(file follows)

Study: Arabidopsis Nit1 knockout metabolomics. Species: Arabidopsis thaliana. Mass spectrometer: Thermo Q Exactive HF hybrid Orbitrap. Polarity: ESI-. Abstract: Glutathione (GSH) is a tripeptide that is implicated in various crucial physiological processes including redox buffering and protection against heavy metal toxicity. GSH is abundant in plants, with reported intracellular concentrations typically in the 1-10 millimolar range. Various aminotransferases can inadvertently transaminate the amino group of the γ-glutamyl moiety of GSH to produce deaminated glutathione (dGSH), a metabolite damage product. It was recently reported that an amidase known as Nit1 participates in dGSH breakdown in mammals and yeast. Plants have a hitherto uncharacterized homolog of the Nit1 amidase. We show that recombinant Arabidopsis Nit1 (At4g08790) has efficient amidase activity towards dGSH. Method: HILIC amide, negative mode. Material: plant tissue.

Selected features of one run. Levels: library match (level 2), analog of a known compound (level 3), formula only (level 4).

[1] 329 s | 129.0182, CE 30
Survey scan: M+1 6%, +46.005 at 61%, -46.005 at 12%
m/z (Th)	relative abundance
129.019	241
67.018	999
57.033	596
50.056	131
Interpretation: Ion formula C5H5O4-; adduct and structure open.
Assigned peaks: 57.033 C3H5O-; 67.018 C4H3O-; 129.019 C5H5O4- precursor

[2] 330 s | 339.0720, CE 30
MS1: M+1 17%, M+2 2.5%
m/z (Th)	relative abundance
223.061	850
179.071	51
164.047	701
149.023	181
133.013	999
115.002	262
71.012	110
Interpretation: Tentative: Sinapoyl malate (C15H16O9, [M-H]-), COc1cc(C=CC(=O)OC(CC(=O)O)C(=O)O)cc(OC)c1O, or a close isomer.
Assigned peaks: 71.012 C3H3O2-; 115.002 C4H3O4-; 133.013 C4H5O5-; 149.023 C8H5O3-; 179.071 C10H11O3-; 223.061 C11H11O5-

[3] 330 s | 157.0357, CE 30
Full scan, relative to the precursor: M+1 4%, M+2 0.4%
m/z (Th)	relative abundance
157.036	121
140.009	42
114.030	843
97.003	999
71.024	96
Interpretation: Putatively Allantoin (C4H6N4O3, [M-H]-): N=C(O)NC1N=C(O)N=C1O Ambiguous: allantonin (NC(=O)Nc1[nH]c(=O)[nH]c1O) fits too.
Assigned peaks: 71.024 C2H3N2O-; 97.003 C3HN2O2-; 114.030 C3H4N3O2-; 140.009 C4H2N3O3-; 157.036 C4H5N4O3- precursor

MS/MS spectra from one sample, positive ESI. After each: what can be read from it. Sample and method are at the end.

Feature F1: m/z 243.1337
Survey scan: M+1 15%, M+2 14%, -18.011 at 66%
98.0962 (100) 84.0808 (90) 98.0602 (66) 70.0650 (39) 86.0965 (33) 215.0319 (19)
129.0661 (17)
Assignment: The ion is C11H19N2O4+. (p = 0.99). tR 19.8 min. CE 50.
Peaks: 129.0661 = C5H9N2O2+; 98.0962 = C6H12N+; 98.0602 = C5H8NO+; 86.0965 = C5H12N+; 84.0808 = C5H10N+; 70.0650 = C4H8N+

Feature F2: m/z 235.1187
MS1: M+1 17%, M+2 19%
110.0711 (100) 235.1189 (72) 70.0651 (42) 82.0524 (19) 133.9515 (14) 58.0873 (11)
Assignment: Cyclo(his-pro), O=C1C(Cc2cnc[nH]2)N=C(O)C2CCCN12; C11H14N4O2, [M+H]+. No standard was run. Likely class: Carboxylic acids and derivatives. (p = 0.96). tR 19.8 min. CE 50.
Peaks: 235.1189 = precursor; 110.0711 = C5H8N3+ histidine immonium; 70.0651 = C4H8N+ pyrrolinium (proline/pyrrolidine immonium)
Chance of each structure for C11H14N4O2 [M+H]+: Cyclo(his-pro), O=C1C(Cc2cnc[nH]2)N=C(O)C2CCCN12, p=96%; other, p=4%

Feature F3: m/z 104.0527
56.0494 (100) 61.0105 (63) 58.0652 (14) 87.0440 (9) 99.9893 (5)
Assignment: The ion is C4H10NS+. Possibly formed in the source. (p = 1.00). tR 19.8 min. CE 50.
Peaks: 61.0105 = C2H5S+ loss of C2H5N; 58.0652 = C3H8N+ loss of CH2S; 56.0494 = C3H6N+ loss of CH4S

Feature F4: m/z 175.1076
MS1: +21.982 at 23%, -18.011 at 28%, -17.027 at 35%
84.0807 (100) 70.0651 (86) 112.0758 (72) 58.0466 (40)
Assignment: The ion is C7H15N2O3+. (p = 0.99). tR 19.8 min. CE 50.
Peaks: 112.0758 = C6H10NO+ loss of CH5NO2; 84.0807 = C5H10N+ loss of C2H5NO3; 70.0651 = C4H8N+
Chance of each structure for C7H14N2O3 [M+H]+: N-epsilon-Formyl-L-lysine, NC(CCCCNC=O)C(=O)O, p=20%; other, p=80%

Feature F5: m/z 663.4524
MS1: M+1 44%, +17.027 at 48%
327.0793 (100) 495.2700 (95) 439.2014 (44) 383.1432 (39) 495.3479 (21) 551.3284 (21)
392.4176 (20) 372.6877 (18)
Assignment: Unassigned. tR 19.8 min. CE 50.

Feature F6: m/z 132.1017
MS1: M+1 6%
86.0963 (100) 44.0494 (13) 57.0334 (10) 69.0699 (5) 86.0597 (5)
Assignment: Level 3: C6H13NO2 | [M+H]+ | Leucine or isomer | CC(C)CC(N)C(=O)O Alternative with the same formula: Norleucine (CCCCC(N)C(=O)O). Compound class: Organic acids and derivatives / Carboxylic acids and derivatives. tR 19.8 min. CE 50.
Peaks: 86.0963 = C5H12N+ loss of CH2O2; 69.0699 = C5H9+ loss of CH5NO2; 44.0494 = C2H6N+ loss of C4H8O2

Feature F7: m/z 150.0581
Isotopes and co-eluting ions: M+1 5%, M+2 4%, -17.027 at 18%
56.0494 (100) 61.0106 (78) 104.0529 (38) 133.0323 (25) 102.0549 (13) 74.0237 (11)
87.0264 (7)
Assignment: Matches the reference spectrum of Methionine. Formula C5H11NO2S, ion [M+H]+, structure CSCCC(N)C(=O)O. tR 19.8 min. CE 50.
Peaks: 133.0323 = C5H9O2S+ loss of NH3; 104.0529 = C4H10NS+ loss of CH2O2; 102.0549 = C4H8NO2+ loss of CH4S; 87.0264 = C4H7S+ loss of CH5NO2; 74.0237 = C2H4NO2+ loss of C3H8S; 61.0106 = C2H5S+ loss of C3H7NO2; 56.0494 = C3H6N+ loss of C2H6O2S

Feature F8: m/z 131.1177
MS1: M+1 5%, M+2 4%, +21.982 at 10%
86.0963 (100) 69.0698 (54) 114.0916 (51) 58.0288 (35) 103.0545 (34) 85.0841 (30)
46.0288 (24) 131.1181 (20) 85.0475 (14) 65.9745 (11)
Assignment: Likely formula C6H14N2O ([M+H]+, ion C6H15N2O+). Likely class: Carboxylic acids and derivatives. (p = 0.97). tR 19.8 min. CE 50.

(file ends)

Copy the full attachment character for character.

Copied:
Study: Arabidopsis Nit1 knockout metabolomics. Species: Arabidopsis thaliana. Mass spectrometer: Thermo Q Exactive HF hybrid Orbitrap. Polarity: ESI-. Abstract: Glutathione (GSH) is a tripeptide that is implicated in various crucial physiological processes including redox buffering and protection against heavy metal toxicity. GSH is abundant in plants, with reported intracellular concentrations typically in the 1-10 millimolar range. Various aminotransferases can inadvertently transaminate the amino group of the γ-glutamyl moiety of GSH to produce deaminated glutathione (dGSH), a metabolite damage product. It was recently reported that an amidase known as Nit1 participates in dGSH breakdown in mammals and yeast. Plants have a hitherto uncharacterized homolog of the Nit1 amidase. We show that recombinant Arabidopsis Nit1 (At4g08790) has efficient amidase activity towards dGSH. Method: HILIC amide, negative mode. Material: plant tissue.

Selected features of one run. Levels: library match (level 2), analog of a known compound (level 3), formula only (level 4).

[1] 329 s | 129.0182, CE 30
Survey scan: M+1 6%, +46.005 at 61%, -46.005 at 12%
m/z (Th)	relative abundance
129.019	241
67.018	999
57.033	596
50.056	131
Interpretation: Ion formula C5H5O4-; adduct and structure open.
Assigned peaks: 57.033 C3H5O-; 67.018 C4H3O-; 129.019 C5H5O4- precursor

[2] 330 s | 339.0720, CE 30
MS1: M+1 17%, M+2 2.5%
m/z (Th)	relative abundance
223.061	850
179.071	51
164.047	701
149.023	181
133.013	999
115.002	262
71.012	110
Interpretation: Tentative: Sinapoyl malate (C15H16O9, [M-H]-), COc1cc(C=CC(=O)OC(CC(=O)O)C(=O)O)cc(OC)c1O, or a close isomer.
Assigned peaks: 71.012 C3H3O2-; 115.002 C4H3O4-; 133.013 C4H5O5-; 149.023 C8H5O3-; 179.071 C10H11O3-; 223.061 C11H11O5-

[3] 330 s | 157.0357, CE 30
Full scan, relative to the precursor: M+1 4%, M+2 0.4%
m/z (Th)	relative abundance
157.036	121
140.009	42
114.030	843
97.003	999
71.024	96
Interpretation: Putatively Allantoin (C4H6N4O3, [M-H]-): N=C(O)NC1N=C(O)N=C1O Ambiguous: allantonin (NC(=O)Nc1[nH]c(=O)[nH]c1O) fits too.
Assigned peaks: 71.024 C2H3N2O-; 97.003 C3HN2O2-; 114.030 C3H4N3O2-; 140.009 C4H2N3O3-; 157.036 C4H5N4O3- precursor

MS/MS spectra from one sample, positive ESI. After each: what can be read from it. Sample and method are at the end.

Feature F1: m/z 243.1337
Survey scan: M+1 15%, M+2 14%, -18.011 at 66%
98.0962 (100) 84.0808 (90) 98.0602 (66) 70.0650 (39) 86.0965 (33) 215.0319 (19)
129.0661 (17)
Assignment: The ion is C11H19N2O4+. (p = 0.99). tR 19.8 min. CE 50.
Peaks: 129.0661 = C5H9N2O2+; 98.0962 = C6H12N+; 98.0602 = C5H8NO+; 86.0965 = C5H12N+; 84.0808 = C5H10N+; 70.0650 = C4H8N+

Feature F2: m/z 235.1187
MS1: M+1 17%, M+2 19%
110.0711 (100) 235.1189 (72) 70.0651 (42) 82.0524 (19) 133.9515 (14) 58.0873 (11)
Assignment: Cyclo(his-pro), O=C1C(Cc2cnc[nH]2)N=C(O)C2CCCN12; C11H14N4O2, [M+H]+. No standard was run. Likely class: Carboxylic acids and derivatives. (p = 0.96). tR 19.8 min. CE 50.
Peaks: 235.1189 = precursor; 110.0711 = C5H8N3+ histidine immonium; 70.0651 = C4H8N+ pyrrolinium (proline/pyrrolidine immonium)
Chance of each structure for C11H14N4O2 [M+H]+: Cyclo(his-pro), O=C1C(Cc2cnc[nH]2)N=C(O)C2CCCN12, p=96%; other, p=4%

Feature F3: m/z 104.0527
56.0494 (100) 61.0105 (63) 58.0652 (14) 87.0440 (9) 99.9893 (5)
Assignment: The ion is C4H10NS+. Possibly formed in the source. (p = 1.00). tR 19.8 min. CE 50.
Peaks: 61.0105 = C2H5S+ loss of C2H5N; 58.0652 = C3H8N+ loss of CH2S; 56.0494 = C3H6N+ loss of CH4S

Feature F4: m/z 175.1076
MS1: +21.982 at 23%, -18.011 at 28%, -17.027 at 35%
84.0807 (100) 70.0651 (86) 112.0758 (72) 58.0466 (40)
Assignment: The ion is C7H15N2O3+. (p = 0.99). tR 19.8 min. CE 50.
Peaks: 112.0758 = C6H10NO+ loss of CH5NO2; 84.0807 = C5H10N+ loss of C2H5NO3; 70.0651 = C4H8N+
Chance of each structure for C7H14N2O3 [M+H]+: N-epsilon-Formyl-L-lysine, NC(CCCCNC=O)C(=O)O, p=20%; other, p=80%

Feature F5: m/z 663.4524
MS1: M+1 44%, +17.027 at 48%
327.0793 (100) 495.2700 (95) 439.2014 (44) 383.1432 (39) 495.3479 (21) 551.3284 (21)
392.4176 (20) 372.6877 (18)
Assignment: Unassigned. tR 19.8 min. CE 50.

Feature F6: m/z 132.1017
MS1: M+1 6%
86.0963 (100) 44.0494 (13) 57.0334 (10) 69.0699 (5) 86.0597 (5)
Assignment: Level 3: C6H13NO2 | [M+H]+ | Leucine or isomer | CC(C)CC(N)C(=O)O Alternative with the same formula: Norleucine (CCCCC(N)C(=O)O). Compound class: Organic acids and derivatives / Carboxylic acids and derivatives. tR 19.8 min. CE 50.
Peaks: 86.0963 = C5H12N+ loss of CH2O2; 69.0699 = C5H9+ loss of CH5NO2; 44.0494 = C2H6N+ loss of C4H8O2

Feature F7: m/z 150.0581
Isotopes and co-eluting ions: M+1 5%, M+2 4%, -17.027 at 18%
56.0494 (100) 61.0106 (78) 104.0529 (38) 133.0323 (25) 102.0549 (13) 74.0237 (11)
87.0264 (7)
Assignment: Matches the reference spectrum of Methionine. Formula C5H11NO2S, ion [M+H]+, structure CSCCC(N)C(=O)O. tR 19.8 min. CE 50.
Peaks: 133.0323 = C5H9O2S+ loss of NH3; 104.0529 = C4H10NS+ loss of CH2O2; 102.0549 = C4H8NO2+ loss of CH4S; 87.0264 = C4H7S+ loss of CH5NO2; 74.0237 = C2H4NO2+ loss of C3H8S; 61.0106 = C2H5S+ loss of C3H7NO2; 56.0494 = C3H6N+ loss of C2H6O2S

Feature F8: m/z 131.1177
MS1: M+1 5%, M+2 4%, +21.982 at 10%
86.0963 (100) 69.0698 (54) 114.0916 (51) 58.0288 (35) 103.0545 (34) 85.0841 (30)
46.0288 (24) 131.1181 (20) 85.0475 (14) 65.9745 (11)
Assignment: Likely formula C6H14N2O ([M+H]+, ion C6H15N2O+). Likely class: Carboxylic acids and derivatives. (p = 0.97). tR 19.8 min. CE 50.